So last year I ran Leeds in 1:46:10 – perfectly paced to within a few seconds at 12 miles, then I let go. That had been after my problem, but before I was diagnosed. In September, and by now beta-blocked for the first time, I ran Nottingham Robin Hood in 1:52:31, well-managed but a new Personal Worst.

In training this time I have been cruising some 15-20 secs/mile faster than my Robin Hood pace, so do I set a target to beat that tomorrow? On the other hand RH is flat, whereas the first-half of Leeds is relentlessly and punishingly hilly, so I have to work in an allowance for that. If I allow for my slower starts, the hilly first half, and then my cruising pace to 12 miles, I may still be able to let go that last 1.1 miles… and that will put me somewhere between those Leeds and RH times.

Plus there is the inevitably-dodgy calf and niggling knee, not to mention the weather which seems to be alternate 20-minutes of warm sunshine and stair-rods of wind-driven Yorkshire rain.

My thirty-ninth half-marathon and I still dont know what to expect, and I love it. My thirty-ninth half-marathon and so many variables I don’t know with any certainty what it will be like. Every one is different, every one a journey, and every one a new experience. And in turn, every one goes into the mixer of plans and emotions for the next.

Oh yes, and at my MOT last month the cardiologist cleared me to run my deferred Yorkshire Marathon in York in October. So the Leeds Half tomorrow is also the start of another long journey…


**UPDATED with result**

I don’t think it could have gone any better, including the fact that on the day the weather was bright and sunny with a cool breeze: perfect spring day and perfect running conditions.

I set myself the goal of managing my pace safely: as I have done in recent events to pace and HIT a time rather than BEAT it (a different discipline, but, it turns out, every bit as satisfying). So I had negative splits made up of

  • the first, hilly, seven miles at an average of 8:45 pace (actually made up of some 8:30 and allowing three at 9:00 for my slow start and the two big hills)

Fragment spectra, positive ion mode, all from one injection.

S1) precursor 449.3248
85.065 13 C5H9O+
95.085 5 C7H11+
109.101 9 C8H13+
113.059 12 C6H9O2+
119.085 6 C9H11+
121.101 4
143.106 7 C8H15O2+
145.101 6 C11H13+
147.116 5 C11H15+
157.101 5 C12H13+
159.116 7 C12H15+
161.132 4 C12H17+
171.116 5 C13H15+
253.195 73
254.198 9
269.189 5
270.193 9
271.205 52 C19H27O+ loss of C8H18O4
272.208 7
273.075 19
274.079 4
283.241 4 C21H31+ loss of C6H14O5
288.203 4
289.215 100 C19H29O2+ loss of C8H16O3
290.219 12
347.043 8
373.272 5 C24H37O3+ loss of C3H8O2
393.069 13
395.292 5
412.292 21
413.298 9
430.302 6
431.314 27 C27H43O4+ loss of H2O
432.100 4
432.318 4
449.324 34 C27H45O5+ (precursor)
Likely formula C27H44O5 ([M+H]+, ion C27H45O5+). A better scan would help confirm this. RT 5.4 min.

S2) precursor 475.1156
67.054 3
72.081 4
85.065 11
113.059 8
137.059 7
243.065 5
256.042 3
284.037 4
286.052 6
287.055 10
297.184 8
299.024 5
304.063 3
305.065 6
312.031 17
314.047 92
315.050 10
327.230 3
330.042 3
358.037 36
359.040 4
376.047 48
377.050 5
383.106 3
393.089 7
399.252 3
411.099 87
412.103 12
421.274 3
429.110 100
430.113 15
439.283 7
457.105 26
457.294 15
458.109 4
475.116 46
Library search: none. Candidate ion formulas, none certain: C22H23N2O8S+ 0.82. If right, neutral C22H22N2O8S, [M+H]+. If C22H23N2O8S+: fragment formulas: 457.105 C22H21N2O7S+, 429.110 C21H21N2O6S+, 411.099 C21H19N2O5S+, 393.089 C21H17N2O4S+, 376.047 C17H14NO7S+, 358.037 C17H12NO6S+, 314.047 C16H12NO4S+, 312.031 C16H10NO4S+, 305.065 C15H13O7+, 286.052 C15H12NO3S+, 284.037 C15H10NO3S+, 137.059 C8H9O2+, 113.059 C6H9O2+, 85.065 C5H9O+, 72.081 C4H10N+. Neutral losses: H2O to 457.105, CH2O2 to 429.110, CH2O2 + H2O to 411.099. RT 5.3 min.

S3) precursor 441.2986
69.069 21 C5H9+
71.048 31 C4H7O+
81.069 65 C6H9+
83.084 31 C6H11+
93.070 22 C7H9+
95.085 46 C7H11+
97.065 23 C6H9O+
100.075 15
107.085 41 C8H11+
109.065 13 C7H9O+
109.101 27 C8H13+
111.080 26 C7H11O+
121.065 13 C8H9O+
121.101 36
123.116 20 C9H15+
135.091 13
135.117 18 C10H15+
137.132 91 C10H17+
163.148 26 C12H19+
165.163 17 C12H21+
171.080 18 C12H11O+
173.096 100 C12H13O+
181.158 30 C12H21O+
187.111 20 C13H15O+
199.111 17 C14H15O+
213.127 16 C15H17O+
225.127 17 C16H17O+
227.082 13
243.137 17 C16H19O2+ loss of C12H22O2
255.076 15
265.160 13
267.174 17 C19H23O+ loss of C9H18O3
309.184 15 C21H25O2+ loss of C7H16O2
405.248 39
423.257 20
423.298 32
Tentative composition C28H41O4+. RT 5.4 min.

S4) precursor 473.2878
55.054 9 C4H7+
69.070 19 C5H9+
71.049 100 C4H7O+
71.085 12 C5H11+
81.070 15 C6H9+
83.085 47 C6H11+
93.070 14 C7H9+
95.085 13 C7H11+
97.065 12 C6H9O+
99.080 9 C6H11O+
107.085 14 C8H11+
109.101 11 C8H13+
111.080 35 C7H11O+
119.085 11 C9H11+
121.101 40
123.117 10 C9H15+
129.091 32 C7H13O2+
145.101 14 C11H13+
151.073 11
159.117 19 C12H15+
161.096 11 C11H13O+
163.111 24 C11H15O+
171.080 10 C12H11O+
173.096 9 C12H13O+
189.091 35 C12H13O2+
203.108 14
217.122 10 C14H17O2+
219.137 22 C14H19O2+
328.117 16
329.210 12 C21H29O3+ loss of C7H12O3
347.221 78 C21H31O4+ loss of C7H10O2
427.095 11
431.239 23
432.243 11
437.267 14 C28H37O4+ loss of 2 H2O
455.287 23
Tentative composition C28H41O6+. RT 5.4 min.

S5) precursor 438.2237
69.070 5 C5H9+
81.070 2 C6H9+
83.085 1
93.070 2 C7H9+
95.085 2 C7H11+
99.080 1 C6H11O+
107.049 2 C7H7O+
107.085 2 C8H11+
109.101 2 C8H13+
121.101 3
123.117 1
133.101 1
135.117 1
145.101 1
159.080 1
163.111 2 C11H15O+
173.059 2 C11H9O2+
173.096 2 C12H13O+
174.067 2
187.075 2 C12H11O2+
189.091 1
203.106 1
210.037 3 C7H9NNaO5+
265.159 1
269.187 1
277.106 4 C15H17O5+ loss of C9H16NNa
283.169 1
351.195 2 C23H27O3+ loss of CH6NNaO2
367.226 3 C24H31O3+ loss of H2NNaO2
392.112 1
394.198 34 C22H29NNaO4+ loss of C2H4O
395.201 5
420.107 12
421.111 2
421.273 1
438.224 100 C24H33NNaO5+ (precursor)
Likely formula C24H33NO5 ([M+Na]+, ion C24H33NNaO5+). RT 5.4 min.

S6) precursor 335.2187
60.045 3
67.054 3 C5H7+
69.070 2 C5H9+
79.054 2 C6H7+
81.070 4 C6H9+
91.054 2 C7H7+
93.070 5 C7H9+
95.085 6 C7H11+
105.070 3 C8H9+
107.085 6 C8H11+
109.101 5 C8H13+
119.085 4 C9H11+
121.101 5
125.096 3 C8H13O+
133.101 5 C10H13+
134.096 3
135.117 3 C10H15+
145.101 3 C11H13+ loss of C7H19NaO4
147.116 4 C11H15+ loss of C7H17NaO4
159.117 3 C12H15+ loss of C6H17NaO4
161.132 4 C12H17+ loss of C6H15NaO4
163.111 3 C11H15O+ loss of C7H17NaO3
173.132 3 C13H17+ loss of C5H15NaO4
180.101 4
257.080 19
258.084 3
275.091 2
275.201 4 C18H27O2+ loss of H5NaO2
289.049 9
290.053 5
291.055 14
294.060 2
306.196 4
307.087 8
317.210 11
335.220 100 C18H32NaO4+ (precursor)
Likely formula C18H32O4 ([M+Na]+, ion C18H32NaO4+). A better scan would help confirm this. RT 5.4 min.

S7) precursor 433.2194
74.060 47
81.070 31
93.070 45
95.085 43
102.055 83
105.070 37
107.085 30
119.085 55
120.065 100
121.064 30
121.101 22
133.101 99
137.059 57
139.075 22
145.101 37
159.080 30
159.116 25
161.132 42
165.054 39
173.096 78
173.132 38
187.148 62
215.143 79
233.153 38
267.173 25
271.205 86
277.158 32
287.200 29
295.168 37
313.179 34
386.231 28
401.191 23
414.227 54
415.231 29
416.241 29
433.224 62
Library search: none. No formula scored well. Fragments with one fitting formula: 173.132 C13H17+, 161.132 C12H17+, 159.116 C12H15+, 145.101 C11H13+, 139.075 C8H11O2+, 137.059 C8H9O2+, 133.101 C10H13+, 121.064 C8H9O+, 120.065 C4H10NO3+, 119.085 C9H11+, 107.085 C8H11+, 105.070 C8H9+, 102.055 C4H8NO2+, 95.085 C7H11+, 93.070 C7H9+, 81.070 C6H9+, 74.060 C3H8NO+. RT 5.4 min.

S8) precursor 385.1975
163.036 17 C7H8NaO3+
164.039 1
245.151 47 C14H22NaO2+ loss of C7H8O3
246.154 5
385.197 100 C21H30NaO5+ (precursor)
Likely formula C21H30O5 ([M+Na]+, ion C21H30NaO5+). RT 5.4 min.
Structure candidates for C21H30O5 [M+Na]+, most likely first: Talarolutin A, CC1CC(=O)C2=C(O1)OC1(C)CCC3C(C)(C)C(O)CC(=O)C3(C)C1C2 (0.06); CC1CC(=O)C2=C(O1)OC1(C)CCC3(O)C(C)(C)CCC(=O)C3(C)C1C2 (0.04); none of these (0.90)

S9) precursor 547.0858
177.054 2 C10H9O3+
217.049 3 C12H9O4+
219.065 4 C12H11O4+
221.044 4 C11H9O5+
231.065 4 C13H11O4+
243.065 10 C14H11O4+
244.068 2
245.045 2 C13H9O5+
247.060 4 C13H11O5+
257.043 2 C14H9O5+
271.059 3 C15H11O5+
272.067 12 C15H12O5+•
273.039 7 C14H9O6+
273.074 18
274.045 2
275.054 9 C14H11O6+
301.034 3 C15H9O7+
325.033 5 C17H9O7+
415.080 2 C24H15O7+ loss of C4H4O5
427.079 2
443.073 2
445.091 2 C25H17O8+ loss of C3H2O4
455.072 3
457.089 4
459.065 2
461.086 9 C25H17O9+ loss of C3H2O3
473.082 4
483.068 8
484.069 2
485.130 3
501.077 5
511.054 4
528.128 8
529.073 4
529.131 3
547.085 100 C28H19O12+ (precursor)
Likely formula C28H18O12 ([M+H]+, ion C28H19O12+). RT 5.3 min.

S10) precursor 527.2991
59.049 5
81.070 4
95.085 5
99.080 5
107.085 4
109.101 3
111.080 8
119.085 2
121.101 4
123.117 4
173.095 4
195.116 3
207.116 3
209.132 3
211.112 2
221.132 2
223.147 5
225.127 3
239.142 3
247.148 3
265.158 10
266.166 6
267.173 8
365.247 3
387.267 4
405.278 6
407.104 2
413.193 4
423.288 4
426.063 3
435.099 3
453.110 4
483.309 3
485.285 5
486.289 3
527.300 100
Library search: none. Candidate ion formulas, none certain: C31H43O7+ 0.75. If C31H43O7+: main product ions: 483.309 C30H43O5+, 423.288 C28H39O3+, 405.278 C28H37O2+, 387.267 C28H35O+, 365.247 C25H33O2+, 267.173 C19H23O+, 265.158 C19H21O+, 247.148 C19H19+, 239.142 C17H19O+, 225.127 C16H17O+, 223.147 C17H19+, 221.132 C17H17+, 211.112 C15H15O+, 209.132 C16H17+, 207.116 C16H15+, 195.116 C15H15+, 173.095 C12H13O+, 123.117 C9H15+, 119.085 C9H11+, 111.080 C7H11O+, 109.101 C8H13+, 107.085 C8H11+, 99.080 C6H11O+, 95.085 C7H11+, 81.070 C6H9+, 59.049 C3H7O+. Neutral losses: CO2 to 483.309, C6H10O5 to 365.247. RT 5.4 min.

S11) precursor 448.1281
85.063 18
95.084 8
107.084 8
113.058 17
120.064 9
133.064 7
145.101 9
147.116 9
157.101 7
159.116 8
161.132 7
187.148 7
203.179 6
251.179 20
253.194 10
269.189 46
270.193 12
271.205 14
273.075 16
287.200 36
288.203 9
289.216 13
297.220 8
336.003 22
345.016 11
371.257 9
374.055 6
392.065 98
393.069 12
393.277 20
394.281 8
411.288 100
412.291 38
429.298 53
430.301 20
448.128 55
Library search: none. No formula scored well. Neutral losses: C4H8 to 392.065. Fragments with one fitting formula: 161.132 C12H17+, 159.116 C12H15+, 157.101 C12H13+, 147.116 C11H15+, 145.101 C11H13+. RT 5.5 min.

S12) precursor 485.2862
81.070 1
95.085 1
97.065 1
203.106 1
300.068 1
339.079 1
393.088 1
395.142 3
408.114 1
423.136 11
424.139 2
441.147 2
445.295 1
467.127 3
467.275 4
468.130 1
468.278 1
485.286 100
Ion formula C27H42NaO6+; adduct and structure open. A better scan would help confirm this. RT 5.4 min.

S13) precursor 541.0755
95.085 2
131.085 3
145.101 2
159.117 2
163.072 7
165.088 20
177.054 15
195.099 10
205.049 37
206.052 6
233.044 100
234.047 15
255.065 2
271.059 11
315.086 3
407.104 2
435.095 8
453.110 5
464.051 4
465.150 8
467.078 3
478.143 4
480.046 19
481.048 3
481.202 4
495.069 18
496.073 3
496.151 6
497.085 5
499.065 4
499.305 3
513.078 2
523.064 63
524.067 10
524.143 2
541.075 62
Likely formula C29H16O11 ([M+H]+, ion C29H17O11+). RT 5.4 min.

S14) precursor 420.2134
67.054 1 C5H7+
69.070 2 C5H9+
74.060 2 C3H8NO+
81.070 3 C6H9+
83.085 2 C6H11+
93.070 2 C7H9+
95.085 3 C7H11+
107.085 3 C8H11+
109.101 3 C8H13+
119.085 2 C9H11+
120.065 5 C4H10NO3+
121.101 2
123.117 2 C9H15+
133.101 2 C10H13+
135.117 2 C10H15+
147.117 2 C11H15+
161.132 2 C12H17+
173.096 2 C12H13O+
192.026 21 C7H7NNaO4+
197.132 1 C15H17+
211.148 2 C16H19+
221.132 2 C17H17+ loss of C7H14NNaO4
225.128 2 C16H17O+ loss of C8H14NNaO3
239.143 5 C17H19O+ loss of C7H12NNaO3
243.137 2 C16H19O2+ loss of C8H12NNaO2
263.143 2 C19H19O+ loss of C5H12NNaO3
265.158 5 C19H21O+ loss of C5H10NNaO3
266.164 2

• seven-twelve (flat) at 8:20 pace which would give me an average overall at 12 miles of 8:33/mile
  • twelve-finish at whatever I had left (assumed, 8:00 pace)

which should bring me in around 8:30min/mile overall and somewhere in a target-window between my (unmedicated, hilly) Leeds and (medicated, flat) Robin Hood times of last year.

I knew the first half splits gave me some slack and actually cruised it comfortably and in control, so at 7 miles I had averaged 8:32. I felt ok, so decided to try to average 8:20 by 12… and hit 8:19min/mile. Then I knew I could kick a bit, and finished in 1:48:13, strong, right in my target window, bang on 8:15/mile overall and the last 1.1 at 7:39 pace.

Not bad, for an old git. And how satisfying, that 39 runs out I am still finding such pleasure and satisfaction. I don’t care that it’s a bit slower than I used to be: I nailed it, and honestly think I enjoyed that more!



About johntleeds

In amongst the perpetual juggling of work, family and things on my mind, this is MY time, MY escape. Any this is what my mind comes up with when it has time to wonder, as I wander on the trails... twitter @johntleeds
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2 Responses to Why can’t the normal me be like the running me?

  1. runnerrich says:

    Just throwing an idea out there…seems like with running the objectives are a little clearer than in other things. And the act itself is stimulating as well.

  2. iPlodded says:

    John, you’re an awesome runner and a good bloke to boot, I know some of these feeling as you are aware, J and RJ are the same person and one day they will merge seamlessly although at time this appears impossible, keep at it fella !